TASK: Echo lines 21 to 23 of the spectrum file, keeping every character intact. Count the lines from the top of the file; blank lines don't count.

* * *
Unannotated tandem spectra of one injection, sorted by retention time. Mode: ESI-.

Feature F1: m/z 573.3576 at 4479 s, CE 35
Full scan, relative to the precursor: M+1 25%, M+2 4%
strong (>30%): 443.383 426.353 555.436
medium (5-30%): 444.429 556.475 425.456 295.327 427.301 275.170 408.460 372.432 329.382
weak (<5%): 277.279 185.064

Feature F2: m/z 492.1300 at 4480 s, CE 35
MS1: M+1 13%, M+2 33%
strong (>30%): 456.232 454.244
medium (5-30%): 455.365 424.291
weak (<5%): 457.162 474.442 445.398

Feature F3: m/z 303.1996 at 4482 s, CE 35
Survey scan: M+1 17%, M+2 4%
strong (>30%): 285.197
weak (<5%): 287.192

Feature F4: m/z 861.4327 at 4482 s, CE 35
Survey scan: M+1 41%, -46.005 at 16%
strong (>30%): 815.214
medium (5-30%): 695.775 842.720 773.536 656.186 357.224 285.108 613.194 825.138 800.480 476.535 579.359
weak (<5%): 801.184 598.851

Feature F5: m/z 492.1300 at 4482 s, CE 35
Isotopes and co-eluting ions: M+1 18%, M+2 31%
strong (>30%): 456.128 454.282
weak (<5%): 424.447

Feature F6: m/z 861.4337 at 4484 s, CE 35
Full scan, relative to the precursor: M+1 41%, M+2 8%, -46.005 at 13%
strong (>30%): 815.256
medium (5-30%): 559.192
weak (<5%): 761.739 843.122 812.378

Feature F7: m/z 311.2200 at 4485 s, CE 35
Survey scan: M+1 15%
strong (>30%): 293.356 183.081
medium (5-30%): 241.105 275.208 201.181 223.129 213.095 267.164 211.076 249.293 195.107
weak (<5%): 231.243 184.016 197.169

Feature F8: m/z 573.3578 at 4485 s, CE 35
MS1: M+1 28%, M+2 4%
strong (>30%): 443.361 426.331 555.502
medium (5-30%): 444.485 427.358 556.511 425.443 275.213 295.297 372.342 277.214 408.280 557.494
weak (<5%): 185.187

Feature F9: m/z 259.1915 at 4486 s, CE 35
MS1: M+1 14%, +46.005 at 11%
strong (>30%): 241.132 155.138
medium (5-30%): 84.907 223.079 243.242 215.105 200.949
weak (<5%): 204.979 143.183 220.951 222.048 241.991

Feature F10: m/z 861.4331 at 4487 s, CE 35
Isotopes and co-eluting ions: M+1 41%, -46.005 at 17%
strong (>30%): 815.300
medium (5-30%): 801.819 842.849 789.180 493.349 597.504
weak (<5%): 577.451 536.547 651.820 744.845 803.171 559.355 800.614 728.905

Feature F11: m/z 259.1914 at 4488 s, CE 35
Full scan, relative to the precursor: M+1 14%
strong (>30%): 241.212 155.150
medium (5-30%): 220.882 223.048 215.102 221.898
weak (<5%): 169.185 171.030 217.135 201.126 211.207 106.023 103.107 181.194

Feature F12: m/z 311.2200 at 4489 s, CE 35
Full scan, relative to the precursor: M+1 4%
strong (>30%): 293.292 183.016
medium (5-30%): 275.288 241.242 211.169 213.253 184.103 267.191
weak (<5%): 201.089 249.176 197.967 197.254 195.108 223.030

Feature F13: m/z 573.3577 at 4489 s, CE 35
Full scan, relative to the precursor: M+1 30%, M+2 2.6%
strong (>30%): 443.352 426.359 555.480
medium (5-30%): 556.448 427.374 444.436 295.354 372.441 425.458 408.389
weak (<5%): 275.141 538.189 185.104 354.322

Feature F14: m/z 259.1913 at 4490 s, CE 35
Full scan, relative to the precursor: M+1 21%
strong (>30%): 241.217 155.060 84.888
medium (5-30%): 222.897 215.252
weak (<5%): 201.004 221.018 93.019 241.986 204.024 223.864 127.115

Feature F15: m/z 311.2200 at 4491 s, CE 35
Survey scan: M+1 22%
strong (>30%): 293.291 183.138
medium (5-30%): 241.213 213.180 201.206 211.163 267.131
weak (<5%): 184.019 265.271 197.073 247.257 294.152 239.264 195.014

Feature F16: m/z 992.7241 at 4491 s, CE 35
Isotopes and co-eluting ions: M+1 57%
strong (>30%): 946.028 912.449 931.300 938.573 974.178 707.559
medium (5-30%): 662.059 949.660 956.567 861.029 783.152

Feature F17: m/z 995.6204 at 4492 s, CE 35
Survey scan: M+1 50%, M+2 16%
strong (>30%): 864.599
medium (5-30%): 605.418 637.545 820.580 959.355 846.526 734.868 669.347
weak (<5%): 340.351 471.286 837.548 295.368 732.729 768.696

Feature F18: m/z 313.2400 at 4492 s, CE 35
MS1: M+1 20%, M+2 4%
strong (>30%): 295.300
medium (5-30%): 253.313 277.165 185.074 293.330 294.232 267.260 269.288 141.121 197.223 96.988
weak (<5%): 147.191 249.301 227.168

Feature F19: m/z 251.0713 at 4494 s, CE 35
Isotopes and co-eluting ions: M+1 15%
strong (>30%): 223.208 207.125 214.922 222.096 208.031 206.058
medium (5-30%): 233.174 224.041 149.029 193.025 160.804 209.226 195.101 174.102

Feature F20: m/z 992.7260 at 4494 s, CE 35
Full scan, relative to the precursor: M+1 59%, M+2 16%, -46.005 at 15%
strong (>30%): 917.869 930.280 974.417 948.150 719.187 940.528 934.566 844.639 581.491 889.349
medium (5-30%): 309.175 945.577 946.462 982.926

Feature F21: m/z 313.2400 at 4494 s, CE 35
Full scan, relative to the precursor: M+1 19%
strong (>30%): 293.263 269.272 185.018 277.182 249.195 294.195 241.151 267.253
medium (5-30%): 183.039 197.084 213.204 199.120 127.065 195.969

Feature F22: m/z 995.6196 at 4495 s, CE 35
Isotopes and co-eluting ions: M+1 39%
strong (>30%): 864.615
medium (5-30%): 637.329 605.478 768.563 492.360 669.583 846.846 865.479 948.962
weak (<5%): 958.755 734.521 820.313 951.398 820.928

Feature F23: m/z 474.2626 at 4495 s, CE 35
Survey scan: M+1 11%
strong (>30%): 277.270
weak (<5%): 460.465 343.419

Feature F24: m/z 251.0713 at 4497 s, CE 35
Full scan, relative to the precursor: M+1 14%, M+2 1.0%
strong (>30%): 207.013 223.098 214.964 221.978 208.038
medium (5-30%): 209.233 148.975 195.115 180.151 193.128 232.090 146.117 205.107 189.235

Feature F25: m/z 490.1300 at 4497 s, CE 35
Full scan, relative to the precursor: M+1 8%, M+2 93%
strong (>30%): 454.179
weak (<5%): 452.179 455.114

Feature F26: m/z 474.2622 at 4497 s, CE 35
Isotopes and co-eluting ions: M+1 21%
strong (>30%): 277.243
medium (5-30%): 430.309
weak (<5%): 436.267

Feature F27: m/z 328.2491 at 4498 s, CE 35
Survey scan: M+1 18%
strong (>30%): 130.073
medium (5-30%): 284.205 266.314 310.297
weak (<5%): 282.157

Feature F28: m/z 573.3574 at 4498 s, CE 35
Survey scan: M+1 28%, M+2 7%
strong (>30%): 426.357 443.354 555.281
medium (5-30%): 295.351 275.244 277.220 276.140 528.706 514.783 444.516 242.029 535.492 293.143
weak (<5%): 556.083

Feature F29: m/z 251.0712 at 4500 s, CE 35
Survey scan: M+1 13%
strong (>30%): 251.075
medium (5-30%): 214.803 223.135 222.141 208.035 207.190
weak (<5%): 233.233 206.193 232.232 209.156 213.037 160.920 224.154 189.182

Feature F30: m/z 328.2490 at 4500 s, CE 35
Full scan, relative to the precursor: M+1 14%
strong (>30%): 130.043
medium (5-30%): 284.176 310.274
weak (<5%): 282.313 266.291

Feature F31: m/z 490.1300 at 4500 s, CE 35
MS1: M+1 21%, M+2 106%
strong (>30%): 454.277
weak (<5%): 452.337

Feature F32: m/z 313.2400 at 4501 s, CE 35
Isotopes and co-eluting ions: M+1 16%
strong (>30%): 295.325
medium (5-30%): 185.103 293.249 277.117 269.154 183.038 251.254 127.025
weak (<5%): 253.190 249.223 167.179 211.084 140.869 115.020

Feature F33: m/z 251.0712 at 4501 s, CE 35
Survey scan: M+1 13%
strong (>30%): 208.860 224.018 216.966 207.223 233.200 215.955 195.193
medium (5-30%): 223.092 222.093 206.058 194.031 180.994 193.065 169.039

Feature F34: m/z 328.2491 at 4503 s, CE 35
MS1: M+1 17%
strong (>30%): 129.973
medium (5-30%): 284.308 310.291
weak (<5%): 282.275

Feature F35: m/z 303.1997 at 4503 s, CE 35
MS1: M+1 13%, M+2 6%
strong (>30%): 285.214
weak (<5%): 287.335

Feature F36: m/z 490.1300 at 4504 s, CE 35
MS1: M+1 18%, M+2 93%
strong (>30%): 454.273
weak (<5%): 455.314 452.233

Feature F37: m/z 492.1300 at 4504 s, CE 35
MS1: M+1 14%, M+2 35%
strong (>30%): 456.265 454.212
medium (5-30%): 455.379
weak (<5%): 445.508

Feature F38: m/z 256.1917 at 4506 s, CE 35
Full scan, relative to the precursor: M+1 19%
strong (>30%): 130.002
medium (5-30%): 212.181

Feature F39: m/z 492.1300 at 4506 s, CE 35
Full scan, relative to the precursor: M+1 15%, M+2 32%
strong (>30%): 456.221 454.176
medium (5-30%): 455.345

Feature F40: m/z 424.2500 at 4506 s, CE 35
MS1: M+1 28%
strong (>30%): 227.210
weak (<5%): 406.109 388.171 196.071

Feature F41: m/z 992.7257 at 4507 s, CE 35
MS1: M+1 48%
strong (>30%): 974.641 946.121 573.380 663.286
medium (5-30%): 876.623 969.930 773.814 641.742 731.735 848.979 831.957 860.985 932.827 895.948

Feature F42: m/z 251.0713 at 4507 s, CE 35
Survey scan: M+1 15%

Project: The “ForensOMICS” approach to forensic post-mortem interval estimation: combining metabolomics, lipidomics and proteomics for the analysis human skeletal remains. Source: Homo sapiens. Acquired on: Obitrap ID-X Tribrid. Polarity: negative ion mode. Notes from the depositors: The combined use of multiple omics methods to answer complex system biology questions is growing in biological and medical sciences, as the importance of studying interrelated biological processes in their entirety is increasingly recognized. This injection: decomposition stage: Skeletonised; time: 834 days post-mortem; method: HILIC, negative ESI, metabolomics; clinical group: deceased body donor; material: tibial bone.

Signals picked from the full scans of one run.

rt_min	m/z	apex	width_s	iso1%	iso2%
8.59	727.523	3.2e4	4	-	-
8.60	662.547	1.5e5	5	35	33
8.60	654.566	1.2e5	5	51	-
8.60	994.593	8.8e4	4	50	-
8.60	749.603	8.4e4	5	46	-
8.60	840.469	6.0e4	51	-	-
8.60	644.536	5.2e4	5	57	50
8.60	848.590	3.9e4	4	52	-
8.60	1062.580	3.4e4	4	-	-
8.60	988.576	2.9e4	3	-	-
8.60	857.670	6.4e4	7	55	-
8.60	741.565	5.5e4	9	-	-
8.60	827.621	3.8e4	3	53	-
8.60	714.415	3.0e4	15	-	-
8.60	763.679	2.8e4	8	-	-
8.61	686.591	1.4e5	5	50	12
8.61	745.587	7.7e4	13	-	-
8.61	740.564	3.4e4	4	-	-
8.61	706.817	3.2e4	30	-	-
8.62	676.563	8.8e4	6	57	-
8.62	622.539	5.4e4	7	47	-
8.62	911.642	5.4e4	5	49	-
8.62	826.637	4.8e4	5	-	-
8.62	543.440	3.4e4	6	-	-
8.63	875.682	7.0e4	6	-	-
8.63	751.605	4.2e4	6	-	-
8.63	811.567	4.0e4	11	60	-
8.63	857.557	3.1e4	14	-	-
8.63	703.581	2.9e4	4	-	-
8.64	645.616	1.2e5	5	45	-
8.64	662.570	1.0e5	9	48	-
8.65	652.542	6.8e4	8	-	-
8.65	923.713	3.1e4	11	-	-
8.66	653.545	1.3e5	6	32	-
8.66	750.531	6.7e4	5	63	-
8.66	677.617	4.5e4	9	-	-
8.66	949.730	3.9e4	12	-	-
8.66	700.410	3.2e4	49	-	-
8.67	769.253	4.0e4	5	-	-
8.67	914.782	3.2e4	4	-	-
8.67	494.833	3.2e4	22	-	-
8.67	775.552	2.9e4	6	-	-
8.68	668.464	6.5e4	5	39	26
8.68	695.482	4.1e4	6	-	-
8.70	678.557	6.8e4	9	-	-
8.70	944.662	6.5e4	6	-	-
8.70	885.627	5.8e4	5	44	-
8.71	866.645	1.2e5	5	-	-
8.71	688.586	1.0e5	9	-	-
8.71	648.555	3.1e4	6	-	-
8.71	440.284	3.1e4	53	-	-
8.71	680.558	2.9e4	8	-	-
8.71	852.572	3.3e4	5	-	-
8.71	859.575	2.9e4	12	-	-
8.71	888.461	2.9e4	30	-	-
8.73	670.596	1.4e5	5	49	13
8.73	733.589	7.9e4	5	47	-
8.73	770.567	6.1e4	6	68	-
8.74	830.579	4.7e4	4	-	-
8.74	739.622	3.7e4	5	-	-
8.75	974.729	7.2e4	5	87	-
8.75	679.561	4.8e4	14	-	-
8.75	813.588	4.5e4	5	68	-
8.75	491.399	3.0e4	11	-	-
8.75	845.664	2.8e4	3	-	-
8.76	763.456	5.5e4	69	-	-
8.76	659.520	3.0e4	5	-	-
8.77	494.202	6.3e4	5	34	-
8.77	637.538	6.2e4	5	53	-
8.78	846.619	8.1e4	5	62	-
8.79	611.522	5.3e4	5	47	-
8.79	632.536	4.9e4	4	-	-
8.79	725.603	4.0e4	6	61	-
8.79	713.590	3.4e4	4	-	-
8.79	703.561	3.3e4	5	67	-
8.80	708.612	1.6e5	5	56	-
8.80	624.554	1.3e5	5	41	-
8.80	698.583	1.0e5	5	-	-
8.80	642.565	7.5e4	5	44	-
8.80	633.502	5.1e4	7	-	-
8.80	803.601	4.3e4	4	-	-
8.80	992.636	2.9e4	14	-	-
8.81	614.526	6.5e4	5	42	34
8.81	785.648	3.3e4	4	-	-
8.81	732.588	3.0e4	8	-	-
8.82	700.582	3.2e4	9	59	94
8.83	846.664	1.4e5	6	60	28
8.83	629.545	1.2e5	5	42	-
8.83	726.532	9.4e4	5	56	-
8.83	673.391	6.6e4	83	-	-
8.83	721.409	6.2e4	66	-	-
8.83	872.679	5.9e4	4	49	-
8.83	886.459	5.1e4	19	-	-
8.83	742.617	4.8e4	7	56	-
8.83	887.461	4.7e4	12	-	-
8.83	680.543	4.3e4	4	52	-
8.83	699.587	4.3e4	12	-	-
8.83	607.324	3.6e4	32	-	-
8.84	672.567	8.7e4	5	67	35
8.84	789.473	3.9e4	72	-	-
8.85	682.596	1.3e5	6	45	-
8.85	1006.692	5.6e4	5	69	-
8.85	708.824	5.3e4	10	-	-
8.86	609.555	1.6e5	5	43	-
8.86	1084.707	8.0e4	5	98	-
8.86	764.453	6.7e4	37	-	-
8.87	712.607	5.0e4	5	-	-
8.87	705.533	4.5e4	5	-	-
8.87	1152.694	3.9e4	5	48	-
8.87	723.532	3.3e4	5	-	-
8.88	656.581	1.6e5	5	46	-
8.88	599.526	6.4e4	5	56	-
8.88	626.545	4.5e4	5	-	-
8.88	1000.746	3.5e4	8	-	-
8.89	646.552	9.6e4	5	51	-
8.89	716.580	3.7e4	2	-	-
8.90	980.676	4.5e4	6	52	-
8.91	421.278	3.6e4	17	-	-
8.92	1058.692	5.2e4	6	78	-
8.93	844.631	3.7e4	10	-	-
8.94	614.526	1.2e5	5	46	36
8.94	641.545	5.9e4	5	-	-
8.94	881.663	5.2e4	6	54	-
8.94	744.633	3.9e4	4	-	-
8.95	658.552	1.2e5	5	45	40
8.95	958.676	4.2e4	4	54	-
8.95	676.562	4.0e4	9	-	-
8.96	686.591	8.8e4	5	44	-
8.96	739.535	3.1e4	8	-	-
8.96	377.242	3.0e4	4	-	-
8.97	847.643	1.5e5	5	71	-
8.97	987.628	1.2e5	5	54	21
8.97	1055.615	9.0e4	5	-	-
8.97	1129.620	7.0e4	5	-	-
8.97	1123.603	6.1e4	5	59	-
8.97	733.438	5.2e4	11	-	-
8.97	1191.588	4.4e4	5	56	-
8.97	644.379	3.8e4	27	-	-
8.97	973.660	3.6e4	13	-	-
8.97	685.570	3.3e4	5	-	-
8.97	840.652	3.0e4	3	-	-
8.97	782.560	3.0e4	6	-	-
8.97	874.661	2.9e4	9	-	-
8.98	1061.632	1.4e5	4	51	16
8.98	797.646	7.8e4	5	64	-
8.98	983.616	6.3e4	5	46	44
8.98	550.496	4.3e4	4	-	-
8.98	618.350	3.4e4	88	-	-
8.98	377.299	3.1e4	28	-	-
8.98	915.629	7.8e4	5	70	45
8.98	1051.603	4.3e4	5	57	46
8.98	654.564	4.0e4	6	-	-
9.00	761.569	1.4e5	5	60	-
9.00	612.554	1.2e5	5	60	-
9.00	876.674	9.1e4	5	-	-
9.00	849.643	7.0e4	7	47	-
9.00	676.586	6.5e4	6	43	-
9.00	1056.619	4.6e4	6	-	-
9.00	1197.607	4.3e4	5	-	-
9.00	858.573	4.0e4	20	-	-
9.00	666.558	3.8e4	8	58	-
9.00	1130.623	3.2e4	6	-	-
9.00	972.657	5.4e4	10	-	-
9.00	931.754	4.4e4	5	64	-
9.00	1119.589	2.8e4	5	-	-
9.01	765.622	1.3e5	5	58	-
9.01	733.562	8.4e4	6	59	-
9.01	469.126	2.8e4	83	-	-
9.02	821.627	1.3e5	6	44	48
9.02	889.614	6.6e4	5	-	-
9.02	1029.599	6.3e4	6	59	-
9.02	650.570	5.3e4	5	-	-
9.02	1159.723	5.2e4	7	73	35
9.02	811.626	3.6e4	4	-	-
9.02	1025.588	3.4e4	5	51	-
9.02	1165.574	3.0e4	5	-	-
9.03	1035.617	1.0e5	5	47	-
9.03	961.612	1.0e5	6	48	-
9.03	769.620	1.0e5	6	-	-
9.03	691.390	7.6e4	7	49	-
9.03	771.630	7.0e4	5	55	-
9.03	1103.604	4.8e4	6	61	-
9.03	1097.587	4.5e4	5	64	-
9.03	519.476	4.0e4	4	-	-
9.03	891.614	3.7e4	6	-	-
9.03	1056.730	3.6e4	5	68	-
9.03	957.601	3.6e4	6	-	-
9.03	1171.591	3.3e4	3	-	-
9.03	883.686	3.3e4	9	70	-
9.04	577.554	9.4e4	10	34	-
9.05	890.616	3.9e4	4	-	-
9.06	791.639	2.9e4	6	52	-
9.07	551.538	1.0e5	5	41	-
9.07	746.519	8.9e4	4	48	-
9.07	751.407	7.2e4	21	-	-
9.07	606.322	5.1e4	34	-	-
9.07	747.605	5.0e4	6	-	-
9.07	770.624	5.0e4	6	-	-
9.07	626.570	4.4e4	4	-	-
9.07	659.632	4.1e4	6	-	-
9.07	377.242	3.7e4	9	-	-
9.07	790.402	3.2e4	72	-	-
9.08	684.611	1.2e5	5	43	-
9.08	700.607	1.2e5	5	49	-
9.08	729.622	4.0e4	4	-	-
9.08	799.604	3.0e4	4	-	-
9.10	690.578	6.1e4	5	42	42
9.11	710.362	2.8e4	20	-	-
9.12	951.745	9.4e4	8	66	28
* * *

Feature F5: m/z 492.1300 at 4482 s, CE 35
Isotopes and co-eluting ions: M+1 18%, M+2 31%
strong (>30%): 456.128 454.282